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PARASKEVAIDES v. FOUR SEASONS

June 19, 2001

THLEMA G. PARASKEVAIDES, ET AL PLAINTIFFS,
V.
FOUR SEASONS, WASHINGTON DEFENDANT.



The opinion of the court was delivered by: Lamberth, District Judge.

  MEMORANDUM OPINION

Before the Court are cross motions for summary judgment. The plaintiffs move for partial summary judgment, requesting that the Court strike the defendant's affirmative defense under D.C.Code Ann. §§ 34-101, and find the defendant liable for the plaintiffs' damage. If the Court enters judgment in the plaintiffs' favor, the plaintiffs also request a brief trial on the quantum value of the property. The defendant's cross motion for summary judgment requests that the Court find that the defendant's statutory affirmative defense is fatal to the plaintiffs' common law claims. The Court will deny the plaintiffs' partial motion for summary judgment, and grant the defendant's summary judgment motion, finding the defendant not liable for the plaintiffs' property loss.

Background

A. Statutory and Common Law Scheme

There are two aspects of law at issue here, one common law, and one statutory. Under the common law doctrine of infra hospitium, an innkeeper is strictly liable for loss or damage to a guest's property. But, in the District of Columbia (hereinafter "DC"), as in many other jurisdictions, this common law doctrine has been limited and qualified by statutory enactment. In DC, the statutory limitation exists in the provision codified at D.C.Code Ann. §§ 34-101. In pertinent part, that statute reads that:

(a) If a hotel, motel, or similar establishment in the District of Columbia which provides lodging to transient guests: (1) provides a suitable depository (other than a checkroom) for the safekeeping of personal property (other than a motor vehicle); and (2) displays conspicuously in the guest and public rooms of that establishment a printed copy of this section (or summary thereof); that establishment shall not be liable for the loss or destruction of, or damage to, any personal property of a guest or patron not deposited for safekeeping, except that this sentence shall not apply with respect to the liability of that establishment for loss or destruction of, or damage to, any personal property retained by a guest in his room if the property is such property as is usual, common, or prudent for a guest to retain in his room. In the case of any personal property of a guest or patron deposited in such a depository for safekeeping, that establishment shall be liable for the loss or destruction of, or damage to, that property to the extent of the lesser of $1,000 or the fair market value of the property at the time of its loss, destruction, or damage.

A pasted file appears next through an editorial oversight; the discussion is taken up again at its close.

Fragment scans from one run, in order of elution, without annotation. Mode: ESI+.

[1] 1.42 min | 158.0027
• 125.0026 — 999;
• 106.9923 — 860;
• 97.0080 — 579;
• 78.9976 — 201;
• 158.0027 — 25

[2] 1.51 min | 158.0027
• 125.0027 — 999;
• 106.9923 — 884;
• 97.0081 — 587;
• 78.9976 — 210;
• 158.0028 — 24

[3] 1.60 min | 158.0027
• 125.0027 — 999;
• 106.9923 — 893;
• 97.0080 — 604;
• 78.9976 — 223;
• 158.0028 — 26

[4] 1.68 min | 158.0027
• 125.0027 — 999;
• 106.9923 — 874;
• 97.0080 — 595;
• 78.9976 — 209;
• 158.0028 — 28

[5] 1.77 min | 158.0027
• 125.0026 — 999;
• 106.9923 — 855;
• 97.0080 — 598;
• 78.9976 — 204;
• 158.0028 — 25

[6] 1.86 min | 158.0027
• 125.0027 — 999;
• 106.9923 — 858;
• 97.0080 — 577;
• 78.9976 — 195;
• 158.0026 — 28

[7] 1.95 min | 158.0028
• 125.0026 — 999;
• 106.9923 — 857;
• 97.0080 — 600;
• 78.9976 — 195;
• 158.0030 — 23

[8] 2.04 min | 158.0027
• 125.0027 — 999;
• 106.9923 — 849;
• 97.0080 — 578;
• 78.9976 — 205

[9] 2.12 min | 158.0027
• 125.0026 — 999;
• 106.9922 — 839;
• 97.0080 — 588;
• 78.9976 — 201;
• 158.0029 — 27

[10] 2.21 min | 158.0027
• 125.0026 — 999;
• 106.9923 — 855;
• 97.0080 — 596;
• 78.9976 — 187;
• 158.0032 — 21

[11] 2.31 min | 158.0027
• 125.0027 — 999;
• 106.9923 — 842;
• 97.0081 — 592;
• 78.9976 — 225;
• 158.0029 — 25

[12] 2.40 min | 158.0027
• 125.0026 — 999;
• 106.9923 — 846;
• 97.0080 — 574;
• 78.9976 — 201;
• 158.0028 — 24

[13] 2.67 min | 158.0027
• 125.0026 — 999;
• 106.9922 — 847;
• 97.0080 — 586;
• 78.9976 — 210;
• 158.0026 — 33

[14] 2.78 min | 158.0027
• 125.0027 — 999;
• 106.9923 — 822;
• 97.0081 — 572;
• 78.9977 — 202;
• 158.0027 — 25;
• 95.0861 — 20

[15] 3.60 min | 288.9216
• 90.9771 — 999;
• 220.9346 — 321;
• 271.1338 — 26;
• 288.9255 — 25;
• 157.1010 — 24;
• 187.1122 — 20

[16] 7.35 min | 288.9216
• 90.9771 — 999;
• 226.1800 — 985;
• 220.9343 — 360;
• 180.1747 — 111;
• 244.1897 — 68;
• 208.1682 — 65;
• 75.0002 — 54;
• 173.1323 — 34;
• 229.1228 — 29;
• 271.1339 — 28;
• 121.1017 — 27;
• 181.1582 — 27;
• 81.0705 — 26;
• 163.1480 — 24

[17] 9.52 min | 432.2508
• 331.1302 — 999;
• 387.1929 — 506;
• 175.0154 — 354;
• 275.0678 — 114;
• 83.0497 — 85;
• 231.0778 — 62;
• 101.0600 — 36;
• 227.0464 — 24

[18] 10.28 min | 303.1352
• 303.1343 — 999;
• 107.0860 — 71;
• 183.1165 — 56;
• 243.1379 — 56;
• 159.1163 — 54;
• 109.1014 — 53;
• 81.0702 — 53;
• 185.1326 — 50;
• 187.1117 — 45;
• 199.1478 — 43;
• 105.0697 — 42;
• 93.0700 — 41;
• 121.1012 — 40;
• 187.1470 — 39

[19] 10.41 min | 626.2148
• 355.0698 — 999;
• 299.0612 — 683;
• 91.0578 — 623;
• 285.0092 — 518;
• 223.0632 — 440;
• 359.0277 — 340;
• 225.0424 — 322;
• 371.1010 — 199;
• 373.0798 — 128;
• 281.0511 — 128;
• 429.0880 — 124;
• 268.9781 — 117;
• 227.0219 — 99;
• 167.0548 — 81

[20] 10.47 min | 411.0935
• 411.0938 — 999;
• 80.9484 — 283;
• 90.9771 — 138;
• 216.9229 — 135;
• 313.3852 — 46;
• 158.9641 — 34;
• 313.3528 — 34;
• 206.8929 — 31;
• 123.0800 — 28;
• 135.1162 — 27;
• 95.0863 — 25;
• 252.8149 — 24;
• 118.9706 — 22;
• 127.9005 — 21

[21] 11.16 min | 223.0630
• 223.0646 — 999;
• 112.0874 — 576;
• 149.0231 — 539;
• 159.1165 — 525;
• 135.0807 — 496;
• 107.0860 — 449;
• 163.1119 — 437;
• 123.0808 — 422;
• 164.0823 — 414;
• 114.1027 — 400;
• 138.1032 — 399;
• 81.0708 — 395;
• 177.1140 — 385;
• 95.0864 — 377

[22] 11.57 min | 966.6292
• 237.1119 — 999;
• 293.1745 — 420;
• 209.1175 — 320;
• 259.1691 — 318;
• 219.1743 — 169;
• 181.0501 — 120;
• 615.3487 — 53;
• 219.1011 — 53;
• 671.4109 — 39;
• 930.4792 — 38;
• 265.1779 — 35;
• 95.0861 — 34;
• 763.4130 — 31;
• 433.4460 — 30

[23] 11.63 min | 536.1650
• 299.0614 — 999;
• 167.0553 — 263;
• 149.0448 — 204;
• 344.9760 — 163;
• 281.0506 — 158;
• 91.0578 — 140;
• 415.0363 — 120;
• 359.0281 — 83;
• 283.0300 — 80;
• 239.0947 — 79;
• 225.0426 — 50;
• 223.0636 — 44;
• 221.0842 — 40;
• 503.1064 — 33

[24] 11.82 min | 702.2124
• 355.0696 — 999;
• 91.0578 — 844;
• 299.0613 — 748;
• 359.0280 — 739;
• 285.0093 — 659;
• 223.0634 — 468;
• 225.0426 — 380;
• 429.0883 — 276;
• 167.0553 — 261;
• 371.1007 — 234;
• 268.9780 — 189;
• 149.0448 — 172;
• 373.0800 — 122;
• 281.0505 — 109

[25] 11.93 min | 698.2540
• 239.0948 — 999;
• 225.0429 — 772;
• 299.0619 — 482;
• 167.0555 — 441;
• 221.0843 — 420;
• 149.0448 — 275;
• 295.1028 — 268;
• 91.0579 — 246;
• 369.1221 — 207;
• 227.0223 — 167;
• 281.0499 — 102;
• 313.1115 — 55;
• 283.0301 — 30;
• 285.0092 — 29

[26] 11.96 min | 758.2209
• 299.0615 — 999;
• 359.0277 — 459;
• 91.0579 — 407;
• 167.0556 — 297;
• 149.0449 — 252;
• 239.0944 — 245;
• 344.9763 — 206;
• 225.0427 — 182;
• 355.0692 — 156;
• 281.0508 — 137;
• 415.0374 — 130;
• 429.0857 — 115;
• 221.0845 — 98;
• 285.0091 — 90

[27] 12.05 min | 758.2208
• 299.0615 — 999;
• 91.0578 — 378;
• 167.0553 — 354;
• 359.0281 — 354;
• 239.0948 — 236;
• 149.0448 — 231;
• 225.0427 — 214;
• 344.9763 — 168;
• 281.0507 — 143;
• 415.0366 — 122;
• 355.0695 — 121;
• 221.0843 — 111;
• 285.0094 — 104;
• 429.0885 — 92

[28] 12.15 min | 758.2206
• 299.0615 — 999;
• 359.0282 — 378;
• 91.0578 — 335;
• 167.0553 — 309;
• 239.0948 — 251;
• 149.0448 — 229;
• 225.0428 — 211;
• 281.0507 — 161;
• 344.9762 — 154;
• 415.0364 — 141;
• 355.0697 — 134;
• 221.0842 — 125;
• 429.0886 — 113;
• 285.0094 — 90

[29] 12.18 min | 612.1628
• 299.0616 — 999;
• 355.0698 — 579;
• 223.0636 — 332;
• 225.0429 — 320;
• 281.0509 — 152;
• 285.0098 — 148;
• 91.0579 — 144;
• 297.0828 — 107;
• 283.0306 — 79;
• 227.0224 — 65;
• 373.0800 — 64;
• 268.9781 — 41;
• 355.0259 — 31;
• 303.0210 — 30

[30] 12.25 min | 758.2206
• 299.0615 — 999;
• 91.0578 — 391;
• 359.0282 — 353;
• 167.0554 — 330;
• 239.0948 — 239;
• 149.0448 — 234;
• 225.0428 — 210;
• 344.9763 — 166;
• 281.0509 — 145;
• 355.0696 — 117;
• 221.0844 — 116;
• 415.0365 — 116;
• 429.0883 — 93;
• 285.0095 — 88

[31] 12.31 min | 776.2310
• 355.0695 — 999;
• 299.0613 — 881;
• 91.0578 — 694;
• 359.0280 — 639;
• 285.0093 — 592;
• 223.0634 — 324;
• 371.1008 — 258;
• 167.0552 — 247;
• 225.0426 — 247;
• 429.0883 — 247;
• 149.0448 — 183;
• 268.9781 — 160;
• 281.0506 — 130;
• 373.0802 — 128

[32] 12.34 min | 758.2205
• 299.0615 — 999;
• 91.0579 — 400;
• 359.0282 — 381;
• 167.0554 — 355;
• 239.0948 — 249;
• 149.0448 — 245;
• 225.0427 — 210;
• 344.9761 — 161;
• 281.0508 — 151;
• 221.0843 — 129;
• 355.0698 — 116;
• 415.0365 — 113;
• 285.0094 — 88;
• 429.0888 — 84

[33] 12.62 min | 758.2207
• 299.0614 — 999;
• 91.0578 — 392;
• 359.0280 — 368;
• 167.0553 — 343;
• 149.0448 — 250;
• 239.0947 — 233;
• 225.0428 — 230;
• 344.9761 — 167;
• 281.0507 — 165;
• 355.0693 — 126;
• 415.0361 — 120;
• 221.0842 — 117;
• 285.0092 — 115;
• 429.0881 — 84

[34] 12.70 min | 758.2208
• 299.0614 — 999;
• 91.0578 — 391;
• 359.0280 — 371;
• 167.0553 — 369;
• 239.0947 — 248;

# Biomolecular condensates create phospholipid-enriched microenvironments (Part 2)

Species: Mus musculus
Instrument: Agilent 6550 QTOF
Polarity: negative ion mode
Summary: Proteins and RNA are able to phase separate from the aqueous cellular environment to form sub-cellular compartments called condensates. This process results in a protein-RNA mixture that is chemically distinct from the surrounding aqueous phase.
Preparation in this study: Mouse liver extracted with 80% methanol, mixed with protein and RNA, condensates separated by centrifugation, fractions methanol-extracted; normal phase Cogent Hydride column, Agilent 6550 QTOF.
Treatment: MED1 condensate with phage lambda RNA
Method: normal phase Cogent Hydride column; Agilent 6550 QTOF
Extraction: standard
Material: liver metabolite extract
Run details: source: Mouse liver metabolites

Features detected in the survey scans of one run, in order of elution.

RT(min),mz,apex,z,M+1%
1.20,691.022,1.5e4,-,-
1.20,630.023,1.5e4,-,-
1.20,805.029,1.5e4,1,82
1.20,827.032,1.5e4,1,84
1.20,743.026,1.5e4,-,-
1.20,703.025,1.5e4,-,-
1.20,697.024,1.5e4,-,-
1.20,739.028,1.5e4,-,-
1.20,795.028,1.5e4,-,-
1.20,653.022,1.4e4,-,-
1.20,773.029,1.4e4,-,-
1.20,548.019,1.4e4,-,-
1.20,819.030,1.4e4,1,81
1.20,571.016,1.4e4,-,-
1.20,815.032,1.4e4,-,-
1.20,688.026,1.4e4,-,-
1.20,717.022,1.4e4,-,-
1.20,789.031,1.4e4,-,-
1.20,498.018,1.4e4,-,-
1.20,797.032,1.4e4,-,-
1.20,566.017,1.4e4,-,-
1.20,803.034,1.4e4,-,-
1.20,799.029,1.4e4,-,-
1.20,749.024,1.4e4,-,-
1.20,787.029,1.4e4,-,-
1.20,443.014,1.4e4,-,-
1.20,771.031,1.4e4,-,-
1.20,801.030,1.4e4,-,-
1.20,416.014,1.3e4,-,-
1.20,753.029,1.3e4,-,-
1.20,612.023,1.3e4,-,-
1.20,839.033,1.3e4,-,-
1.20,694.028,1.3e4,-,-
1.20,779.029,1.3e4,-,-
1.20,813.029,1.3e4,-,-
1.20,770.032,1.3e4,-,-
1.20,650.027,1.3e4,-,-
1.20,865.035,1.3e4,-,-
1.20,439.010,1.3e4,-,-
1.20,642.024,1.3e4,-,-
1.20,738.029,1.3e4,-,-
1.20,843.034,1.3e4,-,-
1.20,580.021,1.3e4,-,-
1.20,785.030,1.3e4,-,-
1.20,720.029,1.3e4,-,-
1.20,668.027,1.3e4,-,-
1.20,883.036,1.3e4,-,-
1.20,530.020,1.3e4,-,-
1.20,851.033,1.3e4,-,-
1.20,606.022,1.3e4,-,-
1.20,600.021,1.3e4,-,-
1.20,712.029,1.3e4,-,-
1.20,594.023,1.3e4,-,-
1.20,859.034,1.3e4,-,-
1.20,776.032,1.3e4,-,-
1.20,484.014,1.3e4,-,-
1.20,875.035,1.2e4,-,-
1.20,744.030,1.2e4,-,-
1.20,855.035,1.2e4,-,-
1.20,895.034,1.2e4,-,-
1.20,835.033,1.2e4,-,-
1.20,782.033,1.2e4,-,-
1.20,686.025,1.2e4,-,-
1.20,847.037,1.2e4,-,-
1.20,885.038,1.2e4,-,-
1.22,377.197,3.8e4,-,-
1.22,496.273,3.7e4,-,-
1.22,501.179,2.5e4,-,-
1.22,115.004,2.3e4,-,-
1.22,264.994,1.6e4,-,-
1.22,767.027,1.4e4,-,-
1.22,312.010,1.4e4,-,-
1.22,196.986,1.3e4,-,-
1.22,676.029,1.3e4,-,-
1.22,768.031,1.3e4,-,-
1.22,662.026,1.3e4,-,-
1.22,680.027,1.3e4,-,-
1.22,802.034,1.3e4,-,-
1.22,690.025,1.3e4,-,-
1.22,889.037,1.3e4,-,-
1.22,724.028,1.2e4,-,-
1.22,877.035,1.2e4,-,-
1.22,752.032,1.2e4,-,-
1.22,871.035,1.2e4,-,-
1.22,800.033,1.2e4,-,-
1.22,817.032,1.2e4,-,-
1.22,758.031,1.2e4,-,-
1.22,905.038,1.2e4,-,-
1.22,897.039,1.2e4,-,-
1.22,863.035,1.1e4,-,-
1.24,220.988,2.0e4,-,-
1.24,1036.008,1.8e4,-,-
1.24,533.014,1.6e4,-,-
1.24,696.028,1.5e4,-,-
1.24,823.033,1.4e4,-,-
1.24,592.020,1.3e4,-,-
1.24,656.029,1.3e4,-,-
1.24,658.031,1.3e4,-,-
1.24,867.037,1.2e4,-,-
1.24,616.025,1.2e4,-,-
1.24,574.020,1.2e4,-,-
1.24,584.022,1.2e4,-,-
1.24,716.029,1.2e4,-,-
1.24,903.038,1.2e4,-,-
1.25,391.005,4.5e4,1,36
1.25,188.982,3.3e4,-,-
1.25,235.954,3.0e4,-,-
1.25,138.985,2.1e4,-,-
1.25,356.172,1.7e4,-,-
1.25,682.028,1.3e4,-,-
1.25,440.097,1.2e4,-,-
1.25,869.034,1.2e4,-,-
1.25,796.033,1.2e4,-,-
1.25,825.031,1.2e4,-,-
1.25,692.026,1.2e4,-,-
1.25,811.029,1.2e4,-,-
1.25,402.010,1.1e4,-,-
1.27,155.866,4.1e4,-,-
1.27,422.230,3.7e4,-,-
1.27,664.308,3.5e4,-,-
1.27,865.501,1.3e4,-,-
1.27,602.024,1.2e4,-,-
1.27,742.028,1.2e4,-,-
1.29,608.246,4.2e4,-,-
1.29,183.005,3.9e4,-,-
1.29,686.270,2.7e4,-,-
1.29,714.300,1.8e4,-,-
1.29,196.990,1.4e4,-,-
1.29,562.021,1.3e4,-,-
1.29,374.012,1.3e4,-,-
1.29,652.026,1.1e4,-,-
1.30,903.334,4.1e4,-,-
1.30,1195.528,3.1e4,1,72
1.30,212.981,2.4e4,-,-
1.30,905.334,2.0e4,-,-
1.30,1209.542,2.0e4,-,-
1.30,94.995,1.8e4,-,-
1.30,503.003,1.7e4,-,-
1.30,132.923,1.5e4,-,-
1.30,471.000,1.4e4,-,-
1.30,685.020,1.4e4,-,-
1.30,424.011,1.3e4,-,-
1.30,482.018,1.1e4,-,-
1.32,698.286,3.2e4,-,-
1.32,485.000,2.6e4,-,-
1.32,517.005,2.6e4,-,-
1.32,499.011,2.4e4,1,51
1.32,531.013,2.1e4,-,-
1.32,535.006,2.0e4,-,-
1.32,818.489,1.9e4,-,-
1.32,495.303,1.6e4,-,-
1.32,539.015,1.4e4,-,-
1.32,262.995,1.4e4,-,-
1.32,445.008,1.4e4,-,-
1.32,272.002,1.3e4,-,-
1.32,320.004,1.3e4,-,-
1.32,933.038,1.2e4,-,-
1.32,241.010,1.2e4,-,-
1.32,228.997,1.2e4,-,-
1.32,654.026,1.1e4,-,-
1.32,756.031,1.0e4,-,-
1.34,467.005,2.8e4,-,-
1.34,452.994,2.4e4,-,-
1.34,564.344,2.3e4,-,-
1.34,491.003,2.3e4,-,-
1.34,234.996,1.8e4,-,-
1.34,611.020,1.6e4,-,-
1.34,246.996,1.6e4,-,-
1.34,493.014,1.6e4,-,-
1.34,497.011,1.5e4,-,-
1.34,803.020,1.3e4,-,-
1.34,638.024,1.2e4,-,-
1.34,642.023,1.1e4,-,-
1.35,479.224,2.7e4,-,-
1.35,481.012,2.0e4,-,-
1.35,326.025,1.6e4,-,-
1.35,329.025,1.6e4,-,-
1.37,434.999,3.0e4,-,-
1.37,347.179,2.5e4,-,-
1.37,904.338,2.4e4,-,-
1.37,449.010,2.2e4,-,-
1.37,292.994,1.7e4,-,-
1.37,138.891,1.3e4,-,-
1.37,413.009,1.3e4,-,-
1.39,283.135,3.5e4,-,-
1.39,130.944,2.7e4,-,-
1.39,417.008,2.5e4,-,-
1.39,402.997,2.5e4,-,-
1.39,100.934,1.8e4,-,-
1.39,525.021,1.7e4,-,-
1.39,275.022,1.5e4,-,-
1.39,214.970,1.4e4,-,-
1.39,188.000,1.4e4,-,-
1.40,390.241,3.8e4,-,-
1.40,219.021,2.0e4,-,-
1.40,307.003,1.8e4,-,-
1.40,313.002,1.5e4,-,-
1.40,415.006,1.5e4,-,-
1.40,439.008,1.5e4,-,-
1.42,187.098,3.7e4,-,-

(b) If a hotel, motel, or similar establishment in the District of Columbia which provides lodging to transient guests maintains a checkroom (conspicuously designated as such) where guests and patrons may deposit personal property, that establishment shall, if it conspicuously posts a printed copy of this section (or summary thereof), be liable for the loss or destruction of, or damage to, that property only to the extent of the lesser of $200 or the fair market value of the property at the time of its loss, destruction, or damage unless the destruction or damage is caused by its agent or servant.

B. Facts and Procedural History

The plaintiffs were guests at the defendant's hotel in Washington, DC. Upon arrival the plaintiffs placed and locked valuables in their room safe. The plaintiffs then proceeded to leave the room for the day. Upon their return, the plaintiffs found their room ransacked, their room safe broken into, and their valuables missing. The plaintiffs called hotel security and the DC metropolitan police, both of whom responded immediately. There was no sign of forced entry into the room safe.

The defendant seeks to disclaim liability, invoking D.C.Code Ann. §§ 34-101 as an affirmative defense. The plaintiffs seek to strike that defense, leaving the Court open to rule on the issue of liability, as requested in the plaintiffs' motion.

Analysis

A. Jurisdiction and Venue

This Court had jurisdiction pursuant to 28 U.S.C. ยง 1332, and venue pursuant to ...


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